The Best Practices in UI/UX for Developing Business Websites

What are the best practices for developing a business website? You might say high-speed performance or excellent cybersecurity. But at the heart of any website development is the UI/UX design. This is how code becomes a visual and interactive experience for your customers. A business website is an online venue, each page a room in a virtual shop that should unfold and flow just like a real-life venue experience -even for brands that are solely online.

Great UI/UX design for a business website encapsulates the feeling of being in a store, catered to by concierge chatbots and a market search tool taking the place of intuitively stocked shelves and product racks. Of course, great UI/UX design always starts with best practices. How do you create an immersive business website design? It all comes down to your User Interface and the User Experience you plan to create.

Start with the Basics

  • Header Nav, Sidebar, Footer
  • User, Hamburger Menu
  • Homepage, About, Shop, Blog, Contact
  • Divs and Content

Always start a website UI/UX design with the basics: Your audience knows what to expect from a website in your industry. They want your basic pages and features right where they expect to find them. For most websites, this starts with the header navigation bar, including “Home”, “About”, “Shop”, “Blog”, and “Contact” with plenty of room for flexibility based on your specific industry and market.

Use the symbols and page arrangement your audience already knows how to use. Include a user portrait for their account and a hamburger menu for extra options. From there, get ready to arrange your content using the usual boxes and rectangles of content that will together form your total page content on each website page. Every page type will have a template that follows the same layout using the essential elements.

Make Use of Templates and Wireframes

Next, mock up your website at every stage of development. Each time you imagine a different layout of content or arrangement of features – make a wireframe. A wireframe is a visual representation of a web page without working buttons or links. Together, a total wireframe can allow you to visually explore and craft your UI as if the website were explorable to create the user experience you desire.

For most web developments, wireframes are essential because they pull the technical and experiential elements of the design together.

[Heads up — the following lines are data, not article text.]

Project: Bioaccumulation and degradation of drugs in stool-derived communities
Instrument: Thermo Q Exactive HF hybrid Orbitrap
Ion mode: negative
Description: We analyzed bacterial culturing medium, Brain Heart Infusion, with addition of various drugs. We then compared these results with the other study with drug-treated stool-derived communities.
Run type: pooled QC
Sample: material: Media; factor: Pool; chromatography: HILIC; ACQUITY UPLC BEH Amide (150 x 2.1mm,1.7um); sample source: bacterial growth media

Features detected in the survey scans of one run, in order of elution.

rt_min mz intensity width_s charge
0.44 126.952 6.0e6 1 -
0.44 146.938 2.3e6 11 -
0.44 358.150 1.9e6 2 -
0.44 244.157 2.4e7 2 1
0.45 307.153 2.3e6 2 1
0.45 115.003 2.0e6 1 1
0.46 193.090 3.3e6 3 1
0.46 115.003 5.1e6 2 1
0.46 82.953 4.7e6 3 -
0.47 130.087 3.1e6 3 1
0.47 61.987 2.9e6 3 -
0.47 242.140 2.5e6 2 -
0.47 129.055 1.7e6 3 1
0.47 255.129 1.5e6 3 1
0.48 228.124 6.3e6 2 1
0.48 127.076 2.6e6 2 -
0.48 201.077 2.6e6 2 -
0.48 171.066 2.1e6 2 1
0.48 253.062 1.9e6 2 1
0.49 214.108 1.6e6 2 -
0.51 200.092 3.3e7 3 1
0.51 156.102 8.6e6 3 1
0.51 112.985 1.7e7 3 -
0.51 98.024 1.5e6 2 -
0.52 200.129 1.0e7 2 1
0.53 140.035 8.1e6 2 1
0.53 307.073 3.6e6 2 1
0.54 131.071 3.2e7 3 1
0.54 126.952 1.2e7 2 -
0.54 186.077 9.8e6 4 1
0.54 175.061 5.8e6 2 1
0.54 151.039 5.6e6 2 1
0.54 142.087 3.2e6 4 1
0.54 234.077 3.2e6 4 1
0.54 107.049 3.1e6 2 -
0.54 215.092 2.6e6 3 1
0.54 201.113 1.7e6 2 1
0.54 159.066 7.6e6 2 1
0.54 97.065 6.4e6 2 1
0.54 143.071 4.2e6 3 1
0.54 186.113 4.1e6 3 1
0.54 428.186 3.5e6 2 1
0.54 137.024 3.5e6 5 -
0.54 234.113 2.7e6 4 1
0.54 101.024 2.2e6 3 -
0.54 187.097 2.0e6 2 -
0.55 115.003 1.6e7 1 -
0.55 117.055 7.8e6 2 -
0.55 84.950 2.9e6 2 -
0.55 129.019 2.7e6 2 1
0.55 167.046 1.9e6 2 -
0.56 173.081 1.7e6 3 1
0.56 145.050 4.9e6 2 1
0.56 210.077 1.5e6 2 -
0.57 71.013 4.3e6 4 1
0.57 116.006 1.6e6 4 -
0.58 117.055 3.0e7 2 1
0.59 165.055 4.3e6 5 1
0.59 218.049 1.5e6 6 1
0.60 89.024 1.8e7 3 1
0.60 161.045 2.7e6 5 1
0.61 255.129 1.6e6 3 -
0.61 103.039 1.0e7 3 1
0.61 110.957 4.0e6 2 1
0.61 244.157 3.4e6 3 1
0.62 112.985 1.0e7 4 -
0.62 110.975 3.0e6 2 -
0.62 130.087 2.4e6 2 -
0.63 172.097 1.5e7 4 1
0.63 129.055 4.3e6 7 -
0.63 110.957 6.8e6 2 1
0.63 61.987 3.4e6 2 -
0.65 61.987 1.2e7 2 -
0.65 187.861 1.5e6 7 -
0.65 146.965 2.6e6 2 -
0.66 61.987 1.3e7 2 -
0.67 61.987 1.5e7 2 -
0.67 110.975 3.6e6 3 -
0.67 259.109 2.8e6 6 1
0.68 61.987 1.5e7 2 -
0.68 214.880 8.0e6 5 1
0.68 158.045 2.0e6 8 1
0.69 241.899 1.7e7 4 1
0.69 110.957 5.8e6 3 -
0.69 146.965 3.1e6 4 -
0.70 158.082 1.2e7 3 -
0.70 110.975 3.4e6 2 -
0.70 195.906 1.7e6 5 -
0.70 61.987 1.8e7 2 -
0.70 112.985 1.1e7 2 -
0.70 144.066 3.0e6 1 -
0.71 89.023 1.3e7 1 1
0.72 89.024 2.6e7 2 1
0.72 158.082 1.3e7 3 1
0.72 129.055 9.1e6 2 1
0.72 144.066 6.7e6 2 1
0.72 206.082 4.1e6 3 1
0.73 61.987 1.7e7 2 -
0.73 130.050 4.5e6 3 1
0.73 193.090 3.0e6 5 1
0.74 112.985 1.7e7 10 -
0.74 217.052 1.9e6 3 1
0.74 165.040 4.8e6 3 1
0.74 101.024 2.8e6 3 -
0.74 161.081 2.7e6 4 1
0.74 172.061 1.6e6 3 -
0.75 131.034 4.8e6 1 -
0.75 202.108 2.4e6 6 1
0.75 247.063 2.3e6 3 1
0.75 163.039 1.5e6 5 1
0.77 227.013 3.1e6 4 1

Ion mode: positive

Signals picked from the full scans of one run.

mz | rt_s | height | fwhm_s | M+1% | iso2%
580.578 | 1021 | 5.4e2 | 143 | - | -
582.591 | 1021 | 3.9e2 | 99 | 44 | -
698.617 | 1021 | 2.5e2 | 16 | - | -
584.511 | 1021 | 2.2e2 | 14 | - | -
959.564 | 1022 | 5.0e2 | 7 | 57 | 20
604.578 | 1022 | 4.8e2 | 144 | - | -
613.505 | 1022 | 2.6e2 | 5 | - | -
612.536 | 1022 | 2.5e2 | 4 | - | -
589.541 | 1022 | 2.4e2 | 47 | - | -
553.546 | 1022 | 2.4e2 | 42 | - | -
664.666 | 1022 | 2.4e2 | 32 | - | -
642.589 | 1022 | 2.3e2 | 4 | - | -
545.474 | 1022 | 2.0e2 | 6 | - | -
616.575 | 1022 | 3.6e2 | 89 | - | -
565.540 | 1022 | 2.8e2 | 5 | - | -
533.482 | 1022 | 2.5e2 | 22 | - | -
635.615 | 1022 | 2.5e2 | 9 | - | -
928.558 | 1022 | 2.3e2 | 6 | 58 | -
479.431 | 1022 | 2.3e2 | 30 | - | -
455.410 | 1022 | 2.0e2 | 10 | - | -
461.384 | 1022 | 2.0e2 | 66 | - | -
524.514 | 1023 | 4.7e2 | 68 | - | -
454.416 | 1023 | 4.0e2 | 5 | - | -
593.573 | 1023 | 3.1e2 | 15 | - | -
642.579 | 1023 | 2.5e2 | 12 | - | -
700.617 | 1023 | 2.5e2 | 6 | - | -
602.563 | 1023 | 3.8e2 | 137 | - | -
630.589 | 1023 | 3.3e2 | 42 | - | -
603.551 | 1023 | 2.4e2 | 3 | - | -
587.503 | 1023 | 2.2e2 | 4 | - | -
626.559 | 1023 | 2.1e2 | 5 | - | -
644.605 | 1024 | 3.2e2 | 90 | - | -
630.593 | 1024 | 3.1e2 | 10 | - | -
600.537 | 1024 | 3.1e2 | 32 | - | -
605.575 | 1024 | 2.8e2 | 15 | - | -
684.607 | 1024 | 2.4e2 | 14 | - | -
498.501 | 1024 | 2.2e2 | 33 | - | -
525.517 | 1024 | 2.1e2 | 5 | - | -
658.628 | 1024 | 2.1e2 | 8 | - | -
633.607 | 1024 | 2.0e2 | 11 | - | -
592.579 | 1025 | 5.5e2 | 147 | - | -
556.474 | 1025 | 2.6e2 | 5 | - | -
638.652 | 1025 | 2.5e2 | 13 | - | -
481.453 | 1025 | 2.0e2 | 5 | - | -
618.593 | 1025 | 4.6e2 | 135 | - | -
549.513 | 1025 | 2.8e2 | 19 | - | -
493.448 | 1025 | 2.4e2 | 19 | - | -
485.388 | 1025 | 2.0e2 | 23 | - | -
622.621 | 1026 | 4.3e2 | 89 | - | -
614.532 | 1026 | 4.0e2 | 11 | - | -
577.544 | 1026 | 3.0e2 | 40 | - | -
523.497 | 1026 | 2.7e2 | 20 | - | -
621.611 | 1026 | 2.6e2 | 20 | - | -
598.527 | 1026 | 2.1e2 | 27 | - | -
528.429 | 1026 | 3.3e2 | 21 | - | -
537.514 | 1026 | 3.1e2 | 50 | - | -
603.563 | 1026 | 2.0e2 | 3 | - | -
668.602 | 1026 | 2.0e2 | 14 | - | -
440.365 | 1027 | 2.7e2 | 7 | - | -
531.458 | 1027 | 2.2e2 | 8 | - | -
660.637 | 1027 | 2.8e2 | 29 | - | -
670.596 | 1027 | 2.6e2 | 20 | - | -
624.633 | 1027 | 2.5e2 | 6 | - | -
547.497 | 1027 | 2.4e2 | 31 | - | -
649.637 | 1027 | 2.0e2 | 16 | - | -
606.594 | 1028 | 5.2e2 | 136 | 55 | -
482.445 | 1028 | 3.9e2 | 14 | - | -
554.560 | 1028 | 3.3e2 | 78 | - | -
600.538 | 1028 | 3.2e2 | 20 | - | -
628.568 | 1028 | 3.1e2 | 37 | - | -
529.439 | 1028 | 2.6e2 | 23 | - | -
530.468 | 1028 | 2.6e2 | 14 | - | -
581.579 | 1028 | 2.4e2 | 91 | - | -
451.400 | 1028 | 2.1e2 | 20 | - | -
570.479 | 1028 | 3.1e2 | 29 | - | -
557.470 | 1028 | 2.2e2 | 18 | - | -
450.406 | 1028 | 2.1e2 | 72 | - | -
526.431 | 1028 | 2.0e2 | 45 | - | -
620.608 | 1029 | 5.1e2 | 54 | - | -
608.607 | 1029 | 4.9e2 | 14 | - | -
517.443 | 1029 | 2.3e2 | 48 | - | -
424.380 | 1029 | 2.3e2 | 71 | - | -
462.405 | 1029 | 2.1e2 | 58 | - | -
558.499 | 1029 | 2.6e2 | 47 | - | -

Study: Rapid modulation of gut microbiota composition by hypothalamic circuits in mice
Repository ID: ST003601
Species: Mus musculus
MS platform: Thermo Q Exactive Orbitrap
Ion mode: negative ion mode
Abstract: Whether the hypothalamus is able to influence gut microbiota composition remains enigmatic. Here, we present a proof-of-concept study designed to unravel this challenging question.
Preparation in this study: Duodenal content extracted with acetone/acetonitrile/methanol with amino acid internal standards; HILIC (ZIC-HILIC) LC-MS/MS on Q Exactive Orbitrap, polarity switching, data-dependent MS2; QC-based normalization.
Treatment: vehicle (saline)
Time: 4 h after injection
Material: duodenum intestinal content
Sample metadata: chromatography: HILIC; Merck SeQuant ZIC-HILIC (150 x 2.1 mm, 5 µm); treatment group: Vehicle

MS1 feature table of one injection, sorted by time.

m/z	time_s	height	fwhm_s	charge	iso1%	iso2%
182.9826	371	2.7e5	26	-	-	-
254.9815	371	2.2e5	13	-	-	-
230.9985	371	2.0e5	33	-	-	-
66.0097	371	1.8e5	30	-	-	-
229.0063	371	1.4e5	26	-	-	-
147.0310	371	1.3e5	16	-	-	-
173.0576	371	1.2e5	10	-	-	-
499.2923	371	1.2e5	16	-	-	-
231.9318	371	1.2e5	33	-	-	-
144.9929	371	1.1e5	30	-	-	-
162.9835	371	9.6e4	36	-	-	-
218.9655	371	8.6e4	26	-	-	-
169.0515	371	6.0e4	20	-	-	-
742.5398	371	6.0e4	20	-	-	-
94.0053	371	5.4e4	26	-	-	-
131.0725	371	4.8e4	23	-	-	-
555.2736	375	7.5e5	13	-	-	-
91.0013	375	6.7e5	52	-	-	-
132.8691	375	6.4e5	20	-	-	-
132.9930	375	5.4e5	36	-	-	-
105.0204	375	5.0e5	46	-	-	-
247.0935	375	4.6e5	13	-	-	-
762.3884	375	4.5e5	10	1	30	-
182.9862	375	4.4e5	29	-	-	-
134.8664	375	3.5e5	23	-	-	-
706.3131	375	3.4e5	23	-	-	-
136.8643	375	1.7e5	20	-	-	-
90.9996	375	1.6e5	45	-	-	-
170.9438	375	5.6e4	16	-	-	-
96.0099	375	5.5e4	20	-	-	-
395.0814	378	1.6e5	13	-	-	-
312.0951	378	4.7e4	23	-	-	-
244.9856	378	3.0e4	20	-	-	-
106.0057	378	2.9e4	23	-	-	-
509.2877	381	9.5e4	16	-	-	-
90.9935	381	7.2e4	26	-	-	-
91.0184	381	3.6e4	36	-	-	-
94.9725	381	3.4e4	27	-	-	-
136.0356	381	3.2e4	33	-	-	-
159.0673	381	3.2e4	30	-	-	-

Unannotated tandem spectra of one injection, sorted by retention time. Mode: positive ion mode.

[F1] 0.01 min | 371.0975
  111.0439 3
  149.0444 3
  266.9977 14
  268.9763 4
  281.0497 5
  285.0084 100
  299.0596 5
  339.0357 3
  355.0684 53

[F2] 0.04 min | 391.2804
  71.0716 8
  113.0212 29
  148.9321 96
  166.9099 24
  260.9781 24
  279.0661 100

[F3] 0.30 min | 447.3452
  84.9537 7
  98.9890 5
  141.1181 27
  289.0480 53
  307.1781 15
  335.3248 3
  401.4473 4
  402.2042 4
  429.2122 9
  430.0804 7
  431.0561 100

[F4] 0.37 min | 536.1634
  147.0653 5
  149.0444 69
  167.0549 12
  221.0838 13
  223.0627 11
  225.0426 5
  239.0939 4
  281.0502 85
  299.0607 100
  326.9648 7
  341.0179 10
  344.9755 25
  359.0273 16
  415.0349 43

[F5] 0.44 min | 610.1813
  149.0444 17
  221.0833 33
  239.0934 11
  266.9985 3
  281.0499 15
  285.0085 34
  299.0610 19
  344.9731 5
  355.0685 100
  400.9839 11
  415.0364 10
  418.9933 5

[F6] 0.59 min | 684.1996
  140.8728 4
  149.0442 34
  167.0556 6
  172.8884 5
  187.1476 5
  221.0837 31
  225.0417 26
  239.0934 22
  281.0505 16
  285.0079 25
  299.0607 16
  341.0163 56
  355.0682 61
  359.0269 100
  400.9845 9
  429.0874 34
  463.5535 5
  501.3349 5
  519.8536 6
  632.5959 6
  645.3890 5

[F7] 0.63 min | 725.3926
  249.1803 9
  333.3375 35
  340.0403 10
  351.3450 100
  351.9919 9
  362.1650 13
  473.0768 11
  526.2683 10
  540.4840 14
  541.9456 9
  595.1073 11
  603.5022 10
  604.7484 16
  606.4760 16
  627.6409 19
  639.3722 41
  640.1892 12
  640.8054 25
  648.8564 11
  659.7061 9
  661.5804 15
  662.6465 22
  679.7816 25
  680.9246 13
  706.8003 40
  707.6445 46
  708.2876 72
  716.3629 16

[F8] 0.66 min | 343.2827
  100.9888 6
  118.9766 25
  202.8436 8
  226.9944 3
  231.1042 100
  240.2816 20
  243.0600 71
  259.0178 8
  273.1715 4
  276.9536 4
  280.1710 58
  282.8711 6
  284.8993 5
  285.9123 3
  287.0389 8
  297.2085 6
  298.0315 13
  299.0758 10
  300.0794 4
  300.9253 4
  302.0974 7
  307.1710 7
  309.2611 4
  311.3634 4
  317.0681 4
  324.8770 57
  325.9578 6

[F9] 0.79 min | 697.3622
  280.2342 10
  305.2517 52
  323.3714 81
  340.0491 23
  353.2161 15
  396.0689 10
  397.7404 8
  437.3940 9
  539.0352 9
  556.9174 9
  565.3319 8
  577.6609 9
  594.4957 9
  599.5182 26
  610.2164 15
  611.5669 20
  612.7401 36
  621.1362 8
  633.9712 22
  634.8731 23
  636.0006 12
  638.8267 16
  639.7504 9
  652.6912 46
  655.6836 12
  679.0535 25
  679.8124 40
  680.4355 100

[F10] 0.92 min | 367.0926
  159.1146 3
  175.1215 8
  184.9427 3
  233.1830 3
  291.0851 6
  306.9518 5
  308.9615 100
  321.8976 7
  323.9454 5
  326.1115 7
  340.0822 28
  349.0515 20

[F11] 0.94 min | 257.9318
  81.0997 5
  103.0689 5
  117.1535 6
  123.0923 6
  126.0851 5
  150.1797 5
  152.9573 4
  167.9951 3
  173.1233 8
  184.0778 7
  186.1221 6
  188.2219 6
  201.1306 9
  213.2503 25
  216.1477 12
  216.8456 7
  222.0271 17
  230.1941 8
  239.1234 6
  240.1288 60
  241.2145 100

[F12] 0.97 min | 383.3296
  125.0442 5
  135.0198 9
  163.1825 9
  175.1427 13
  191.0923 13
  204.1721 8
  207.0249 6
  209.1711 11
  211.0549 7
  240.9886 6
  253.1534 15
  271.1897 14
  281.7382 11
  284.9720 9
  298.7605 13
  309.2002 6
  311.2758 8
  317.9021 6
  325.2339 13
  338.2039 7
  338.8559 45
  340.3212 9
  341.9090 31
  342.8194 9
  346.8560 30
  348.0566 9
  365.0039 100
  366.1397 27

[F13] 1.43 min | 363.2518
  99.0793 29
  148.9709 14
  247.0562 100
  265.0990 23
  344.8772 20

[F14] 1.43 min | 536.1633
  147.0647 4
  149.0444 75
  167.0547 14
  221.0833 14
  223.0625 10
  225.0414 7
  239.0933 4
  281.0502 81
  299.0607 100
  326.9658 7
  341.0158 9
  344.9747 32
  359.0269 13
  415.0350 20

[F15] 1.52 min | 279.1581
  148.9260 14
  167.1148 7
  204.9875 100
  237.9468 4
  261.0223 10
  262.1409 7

Build a Brand Experience

With your wireframe ready, start to build your brand experience. Take the basic pieces and layer the elements of your brand into them.

The UI that Defines Your Brand

What colors, shapes, and fonts define your brand? Do you use big central content or busy pages with many content-sectors per page? Do you prefer uneven ratios or nice grid-aligned boxes? What small design elements are seen in every corner and button of the site, vs large elements that mark your website page by department and purpose

This is where UX really comes into play. What experience do you want on-site visitors and customers to have when they “walk” through each “room” of your online venue? Slide-out shopping carts, unique tools, and widgets are the crowing elements of a brand experience.

A Unique Flow through the Website

Envision how your customers will flow through the website, from search- and advertisement-based landing pages through the phases of research and purchase? Explore how your navigation bar plans will create a site-nav experience. Consider additional tools or integrated drop-downs to make the site flow more smoothly. Your brand experience can also shape the flow through the site based on your unique audience personalities and priorities.

Keep It Clean and Easy

Once you’ve woven your brand into the UI design to create your initial UX, keep it clean. Cut the clutter, value your whitespace, and make sure it will look good on mobile. A clean and easy website design is important to make each page and click meaningful and help your customers complete their tasks (and carts) when making use of your website.